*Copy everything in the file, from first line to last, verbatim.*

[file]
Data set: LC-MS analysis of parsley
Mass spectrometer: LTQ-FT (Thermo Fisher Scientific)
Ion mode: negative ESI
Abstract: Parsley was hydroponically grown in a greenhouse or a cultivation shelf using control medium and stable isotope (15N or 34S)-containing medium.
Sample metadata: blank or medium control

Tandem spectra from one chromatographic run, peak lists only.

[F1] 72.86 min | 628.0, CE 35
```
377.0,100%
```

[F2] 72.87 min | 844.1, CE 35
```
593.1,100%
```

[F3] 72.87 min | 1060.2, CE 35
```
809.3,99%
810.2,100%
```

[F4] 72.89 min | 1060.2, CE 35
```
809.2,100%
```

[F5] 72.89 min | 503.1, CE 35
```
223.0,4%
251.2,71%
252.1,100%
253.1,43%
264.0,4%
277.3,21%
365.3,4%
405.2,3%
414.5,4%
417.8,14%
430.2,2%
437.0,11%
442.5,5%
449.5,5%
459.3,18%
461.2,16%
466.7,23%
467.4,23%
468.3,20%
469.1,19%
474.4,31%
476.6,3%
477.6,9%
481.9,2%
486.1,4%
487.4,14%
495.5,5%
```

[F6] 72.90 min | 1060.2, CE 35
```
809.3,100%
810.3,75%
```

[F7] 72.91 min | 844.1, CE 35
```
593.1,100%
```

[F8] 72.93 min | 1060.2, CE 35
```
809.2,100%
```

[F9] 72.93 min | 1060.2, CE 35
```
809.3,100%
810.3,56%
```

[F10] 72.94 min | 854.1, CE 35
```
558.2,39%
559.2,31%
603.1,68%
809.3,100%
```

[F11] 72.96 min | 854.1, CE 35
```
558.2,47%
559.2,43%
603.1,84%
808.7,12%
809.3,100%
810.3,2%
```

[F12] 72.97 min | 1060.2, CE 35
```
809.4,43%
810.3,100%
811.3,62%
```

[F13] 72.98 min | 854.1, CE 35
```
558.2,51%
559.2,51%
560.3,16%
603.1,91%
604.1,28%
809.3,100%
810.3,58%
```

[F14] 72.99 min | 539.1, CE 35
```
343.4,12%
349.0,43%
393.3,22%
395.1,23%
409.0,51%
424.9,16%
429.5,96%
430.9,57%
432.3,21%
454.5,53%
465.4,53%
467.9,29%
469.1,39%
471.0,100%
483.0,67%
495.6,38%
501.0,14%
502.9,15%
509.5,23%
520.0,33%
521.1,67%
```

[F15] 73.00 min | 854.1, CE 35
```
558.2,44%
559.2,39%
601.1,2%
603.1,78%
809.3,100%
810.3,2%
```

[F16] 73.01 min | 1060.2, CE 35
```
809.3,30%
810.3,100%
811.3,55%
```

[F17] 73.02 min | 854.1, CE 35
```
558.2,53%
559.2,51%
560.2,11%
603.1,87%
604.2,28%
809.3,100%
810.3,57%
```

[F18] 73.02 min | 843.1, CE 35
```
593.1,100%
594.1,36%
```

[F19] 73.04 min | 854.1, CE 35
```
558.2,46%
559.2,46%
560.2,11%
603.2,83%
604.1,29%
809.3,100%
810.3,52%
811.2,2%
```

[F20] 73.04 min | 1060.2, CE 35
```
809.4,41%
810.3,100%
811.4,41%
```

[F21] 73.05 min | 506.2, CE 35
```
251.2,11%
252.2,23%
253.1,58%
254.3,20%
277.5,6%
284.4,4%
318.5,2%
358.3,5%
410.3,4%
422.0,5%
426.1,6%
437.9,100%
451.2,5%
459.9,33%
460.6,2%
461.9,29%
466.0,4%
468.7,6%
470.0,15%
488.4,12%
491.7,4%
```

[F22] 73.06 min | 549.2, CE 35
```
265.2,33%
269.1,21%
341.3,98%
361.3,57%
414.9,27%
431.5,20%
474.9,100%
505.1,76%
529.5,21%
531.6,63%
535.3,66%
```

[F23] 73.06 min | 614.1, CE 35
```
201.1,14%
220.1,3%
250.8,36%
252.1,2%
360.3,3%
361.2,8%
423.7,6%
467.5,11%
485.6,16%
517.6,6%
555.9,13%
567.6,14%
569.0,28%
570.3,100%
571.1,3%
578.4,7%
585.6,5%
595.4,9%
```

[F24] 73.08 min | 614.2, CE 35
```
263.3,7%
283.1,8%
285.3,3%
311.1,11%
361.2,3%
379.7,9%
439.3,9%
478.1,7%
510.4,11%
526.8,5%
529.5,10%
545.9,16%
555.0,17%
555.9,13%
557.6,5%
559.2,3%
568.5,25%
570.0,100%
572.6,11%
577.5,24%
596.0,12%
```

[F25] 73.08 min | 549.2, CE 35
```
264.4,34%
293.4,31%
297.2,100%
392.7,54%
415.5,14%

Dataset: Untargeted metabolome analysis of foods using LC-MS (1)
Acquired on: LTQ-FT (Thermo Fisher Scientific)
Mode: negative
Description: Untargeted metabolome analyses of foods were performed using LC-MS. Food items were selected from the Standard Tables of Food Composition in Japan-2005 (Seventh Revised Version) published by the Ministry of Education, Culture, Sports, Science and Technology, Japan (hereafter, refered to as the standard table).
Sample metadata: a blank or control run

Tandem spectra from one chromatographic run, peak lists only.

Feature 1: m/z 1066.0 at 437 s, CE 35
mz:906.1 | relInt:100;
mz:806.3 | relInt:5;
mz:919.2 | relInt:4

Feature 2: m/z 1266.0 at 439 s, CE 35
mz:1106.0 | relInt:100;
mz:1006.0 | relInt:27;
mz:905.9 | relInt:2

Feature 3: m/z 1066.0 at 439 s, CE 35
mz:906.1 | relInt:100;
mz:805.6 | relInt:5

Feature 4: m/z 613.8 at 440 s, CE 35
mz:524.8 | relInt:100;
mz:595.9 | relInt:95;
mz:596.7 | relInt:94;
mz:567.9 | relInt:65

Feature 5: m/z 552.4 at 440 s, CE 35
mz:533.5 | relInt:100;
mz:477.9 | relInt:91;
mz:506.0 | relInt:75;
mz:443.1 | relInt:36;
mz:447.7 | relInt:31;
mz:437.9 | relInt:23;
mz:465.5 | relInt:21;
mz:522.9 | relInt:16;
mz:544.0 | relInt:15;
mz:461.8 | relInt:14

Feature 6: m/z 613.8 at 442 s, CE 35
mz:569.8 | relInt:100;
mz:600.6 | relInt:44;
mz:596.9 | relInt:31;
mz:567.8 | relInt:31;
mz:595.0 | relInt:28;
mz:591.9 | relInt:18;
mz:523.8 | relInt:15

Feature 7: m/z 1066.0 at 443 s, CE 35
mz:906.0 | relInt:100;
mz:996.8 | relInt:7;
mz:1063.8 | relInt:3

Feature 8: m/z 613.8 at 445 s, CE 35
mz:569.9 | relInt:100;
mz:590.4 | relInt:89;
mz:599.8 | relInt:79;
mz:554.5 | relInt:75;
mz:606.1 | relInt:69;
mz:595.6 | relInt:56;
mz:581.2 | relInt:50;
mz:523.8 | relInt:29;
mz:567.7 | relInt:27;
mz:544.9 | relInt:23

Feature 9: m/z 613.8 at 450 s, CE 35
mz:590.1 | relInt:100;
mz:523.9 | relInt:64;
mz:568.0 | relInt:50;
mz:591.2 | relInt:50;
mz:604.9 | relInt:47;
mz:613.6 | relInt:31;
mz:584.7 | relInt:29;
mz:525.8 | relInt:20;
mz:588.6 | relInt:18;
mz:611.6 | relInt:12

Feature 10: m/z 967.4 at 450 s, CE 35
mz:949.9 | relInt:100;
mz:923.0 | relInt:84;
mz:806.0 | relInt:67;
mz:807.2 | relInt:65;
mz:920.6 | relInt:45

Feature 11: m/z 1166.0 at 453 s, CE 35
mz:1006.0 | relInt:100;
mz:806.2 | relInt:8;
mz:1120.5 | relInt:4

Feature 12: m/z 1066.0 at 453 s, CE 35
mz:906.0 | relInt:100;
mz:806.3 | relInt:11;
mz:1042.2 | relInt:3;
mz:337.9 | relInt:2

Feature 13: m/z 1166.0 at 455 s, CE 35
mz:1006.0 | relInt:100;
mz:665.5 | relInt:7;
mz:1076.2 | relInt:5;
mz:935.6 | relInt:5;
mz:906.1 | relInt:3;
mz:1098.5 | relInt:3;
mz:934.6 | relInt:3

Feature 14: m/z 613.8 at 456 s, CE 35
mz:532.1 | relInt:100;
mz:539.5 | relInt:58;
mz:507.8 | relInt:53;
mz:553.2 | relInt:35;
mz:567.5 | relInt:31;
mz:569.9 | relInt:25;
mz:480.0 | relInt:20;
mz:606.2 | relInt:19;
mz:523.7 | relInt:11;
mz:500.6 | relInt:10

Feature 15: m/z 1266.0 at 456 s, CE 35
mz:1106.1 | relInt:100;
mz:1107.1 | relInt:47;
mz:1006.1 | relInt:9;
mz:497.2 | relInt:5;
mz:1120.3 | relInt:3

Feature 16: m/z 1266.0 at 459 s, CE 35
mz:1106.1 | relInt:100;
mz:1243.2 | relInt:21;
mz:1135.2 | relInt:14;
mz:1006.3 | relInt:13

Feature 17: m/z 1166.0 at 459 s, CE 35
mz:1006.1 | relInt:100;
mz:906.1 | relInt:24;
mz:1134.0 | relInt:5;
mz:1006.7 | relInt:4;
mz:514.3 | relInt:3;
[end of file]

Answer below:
Data set: LC-MS analysis of parsley
Mass spectrometer: LTQ-FT (Thermo Fisher Scientific)
Ion mode: negative ESI
Abstract: Parsley was hydroponically grown in a greenhouse or a cultivation shelf using control medium and stable isotope (15N or 34S)-containing medium.
Sample metadata: blank or medium control

Tandem spectra from one chromatographic run, peak lists only.

[F1] 72.86 min | 628.0, CE 35
```
377.0,100%
```

[F2] 72.87 min | 844.1, CE 35
```
593.1,100%
```

[F3] 72.87 min | 1060.2, CE 35
```
809.3,99%
810.2,100%
```

[F4] 72.89 min | 1060.2, CE 35
```
809.2,100%
```

[F5] 72.89 min | 503.1, CE 35
```
223.0,4%
251.2,71%
252.1,100%
253.1,43%
264.0,4%
277.3,21%
365.3,4%
405.2,3%
414.5,4%
417.8,14%
430.2,2%
437.0,11%
442.5,5%
449.5,5%
459.3,18%
461.2,16%
466.7,23%
467.4,23%
468.3,20%
469.1,19%
474.4,31%
476.6,3%
477.6,9%
481.9,2%
486.1,4%
487.4,14%
495.5,5%
```

[F6] 72.90 min | 1060.2, CE 35
```
809.3,100%
810.3,75%
```

[F7] 72.91 min | 844.1, CE 35
```
593.1,100%
```

[F8] 72.93 min | 1060.2, CE 35
```
809.2,100%
```

[F9] 72.93 min | 1060.2, CE 35
```
809.3,100%
810.3,56%
```

[F10] 72.94 min | 854.1, CE 35
```
558.2,39%
559.2,31%
603.1,68%
809.3,100%
```

[F11] 72.96 min | 854.1, CE 35
```
558.2,47%
559.2,43%
603.1,84%
808.7,12%
809.3,100%
810.3,2%
```

[F12] 72.97 min | 1060.2, CE 35
```
809.4,43%
810.3,100%
811.3,62%
```

[F13] 72.98 min | 854.1, CE 35
```
558.2,51%
559.2,51%
560.3,16%
603.1,91%
604.1,28%
809.3,100%
810.3,58%
```

[F14] 72.99 min | 539.1, CE 35
```
343.4,12%
349.0,43%
393.3,22%
395.1,23%
409.0,51%
424.9,16%
429.5,96%
430.9,57%
432.3,21%
454.5,53%
465.4,53%
467.9,29%
469.1,39%
471.0,100%
483.0,67%
495.6,38%
501.0,14%
502.9,15%
509.5,23%
520.0,33%
521.1,67%
```

[F15] 73.00 min | 854.1, CE 35
```
558.2,44%
559.2,39%
601.1,2%
603.1,78%
809.3,100%
810.3,2%
```

[F16] 73.01 min | 1060.2, CE 35
```
809.3,30%
810.3,100%
811.3,55%
```

[F17] 73.02 min | 854.1, CE 35
```
558.2,53%
559.2,51%
560.2,11%
603.1,87%
604.2,28%
809.3,100%
810.3,57%
```

[F18] 73.02 min | 843.1, CE 35
```
593.1,100%
594.1,36%
```

[F19] 73.04 min | 854.1, CE 35
```
558.2,46%
559.2,46%
560.2,11%
603.2,83%
604.1,29%
809.3,100%
810.3,52%
811.2,2%
```

[F20] 73.04 min | 1060.2, CE 35
```
809.4,41%
810.3,100%
811.4,41%
```

[F21] 73.05 min | 506.2, CE 35
```
251.2,11%
252.2,23%
253.1,58%
254.3,20%
277.5,6%
284.4,4%
318.5,2%
358.3,5%
410.3,4%
422.0,5%
426.1,6%
437.9,100%
451.2,5%
459.9,33%
460.6,2%
461.9,29%
466.0,4%
468.7,6%
470.0,15%
488.4,12%
491.7,4%
```

[F22] 73.06 min | 549.2, CE 35
```
265.2,33%
269.1,21%
341.3,98%
361.3,57%
414.9,27%
431.5,20%
474.9,100%
505.1,76%
529.5,21%
531.6,63%
535.3,66%
```

[F23] 73.06 min | 614.1, CE 35
```
201.1,14%
220.1,3%
250.8,36%
252.1,2%
360.3,3%
361.2,8%
423.7,6%
467.5,11%
485.6,16%
517.6,6%
555.9,13%
567.6,14%
569.0,28%
570.3,100%
571.1,3%
578.4,7%
585.6,5%
595.4,9%
```

[F24] 73.08 min | 614.2, CE 35
```
263.3,7%
283.1,8%
285.3,3%
311.1,11%
361.2,3%
379.7,9%
439.3,9%
478.1,7%
510.4,11%
526.8,5%
529.5,10%
545.9,16%
555.0,17%
555.9,13%
557.6,5%
559.2,3%
568.5,25%
570.0,100%
572.6,11%
577.5,24%
596.0,12%
```

[F25] 73.08 min | 549.2, CE 35
```
264.4,34%
293.4,31%
297.2,100%
392.7,54%
415.5,14%

Dataset: Untargeted metabolome analysis of foods using LC-MS (1)
Acquired on: LTQ-FT (Thermo Fisher Scientific)
Mode: negative
Description: Untargeted metabolome analyses of foods were performed using LC-MS. Food items were selected from the Standard Tables of Food Composition in Japan-2005 (Seventh Revised Version) published by the Ministry of Education, Culture, Sports, Science and Technology, Japan (hereafter, refered to as the standard table).
Sample metadata: a blank or control run

Tandem spectra from one chromatographic run, peak lists only.

Feature 1: m/z 1066.0 at 437 s, CE 35
mz:906.1 | relInt:100;
mz:806.3 | relInt:5;
mz:919.2 | relInt:4

Feature 2: m/z 1266.0 at 439 s, CE 35
mz:1106.0 | relInt:100;
mz:1006.0 | relInt:27;
mz:905.9 | relInt:2

Feature 3: m/z 1066.0 at 439 s, CE 35
mz:906.1 | relInt:100;
mz:805.6 | relInt:5

Feature 4: m/z 613.8 at 440 s, CE 35
mz:524.8 | relInt:100;
mz:595.9 | relInt:95;
mz:596.7 | relInt:94;
mz:567.9 | relInt:65

Feature 5: m/z 552.4 at 440 s, CE 35
mz:533.5 | relInt:100;
mz:477.9 | relInt:91;
mz:506.0 | relInt:75;
mz:443.1 | relInt:36;
mz:447.7 | relInt:31;
mz:437.9 | relInt:23;
mz:465.5 | relInt:21;
mz:522.9 | relInt:16;
mz:544.0 | relInt:15;
mz:461.8 | relInt:14

Feature 6: m/z 613.8 at 442 s, CE 35
mz:569.8 | relInt:100;
mz:600.6 | relInt:44;
mz:596.9 | relInt:31;
mz:567.8 | relInt:31;
mz:595.0 | relInt:28;
mz:591.9 | relInt:18;
mz:523.8 | relInt:15

Feature 7: m/z 1066.0 at 443 s, CE 35
mz:906.0 | relInt:100;
mz:996.8 | relInt:7;
mz:1063.8 | relInt:3

Feature 8: m/z 613.8 at 445 s, CE 35
mz:569.9 | relInt:100;
mz:590.4 | relInt:89;
mz:599.8 | relInt:79;
mz:554.5 | relInt:75;
mz:606.1 | relInt:69;
mz:595.6 | relInt:56;
mz:581.2 | relInt:50;
mz:523.8 | relInt:29;
mz:567.7 | relInt:27;
mz:544.9 | relInt:23

Feature 9: m/z 613.8 at 450 s, CE 35
mz:590.1 | relInt:100;
mz:523.9 | relInt:64;
mz:568.0 | relInt:50;
mz:591.2 | relInt:50;
mz:604.9 | relInt:47;
mz:613.6 | relInt:31;
mz:584.7 | relInt:29;
mz:525.8 | relInt:20;
mz:588.6 | relInt:18;
mz:611.6 | relInt:12

Feature 10: m/z 967.4 at 450 s, CE 35
mz:949.9 | relInt:100;
mz:923.0 | relInt:84;
mz:806.0 | relInt:67;
mz:807.2 | relInt:65;
mz:920.6 | relInt:45

Feature 11: m/z 1166.0 at 453 s, CE 35
mz:1006.0 | relInt:100;
mz:806.2 | relInt:8;
mz:1120.5 | relInt:4

Feature 12: m/z 1066.0 at 453 s, CE 35
mz:906.0 | relInt:100;
mz:806.3 | relInt:11;
mz:1042.2 | relInt:3;
mz:337.9 | relInt:2

Feature 13: m/z 1166.0 at 455 s, CE 35
mz:1006.0 | relInt:100;
mz:665.5 | relInt:7;
mz:1076.2 | relInt:5;
mz:935.6 | relInt:5;
mz:906.1 | relInt:3;
mz:1098.5 | relInt:3;
mz:934.6 | relInt:3

Feature 14: m/z 613.8 at 456 s, CE 35
mz:532.1 | relInt:100;
mz:539.5 | relInt:58;
mz:507.8 | relInt:53;
mz:553.2 | relInt:35;
mz:567.5 | relInt:31;
mz:569.9 | relInt:25;
mz:480.0 | relInt:20;
mz:606.2 | relInt:19;
mz:523.7 | relInt:11;
mz:500.6 | relInt:10

Feature 15: m/z 1266.0 at 456 s, CE 35
mz:1106.1 | relInt:100;
mz:1107.1 | relInt:47;
mz:1006.1 | relInt:9;
mz:497.2 | relInt:5;
mz:1120.3 | relInt:3

Feature 16: m/z 1266.0 at 459 s, CE 35
mz:1106.1 | relInt:100;
mz:1243.2 | relInt:21;
mz:1135.2 | relInt:14;
mz:1006.3 | relInt:13

Feature 17: m/z 1166.0 at 459 s, CE 35
mz:1006.1 | relInt:100;
mz:906.1 | relInt:24;
mz:1134.0 | relInt:5;
mz:1006.7 | relInt:4;
mz:514.3 | relInt:3;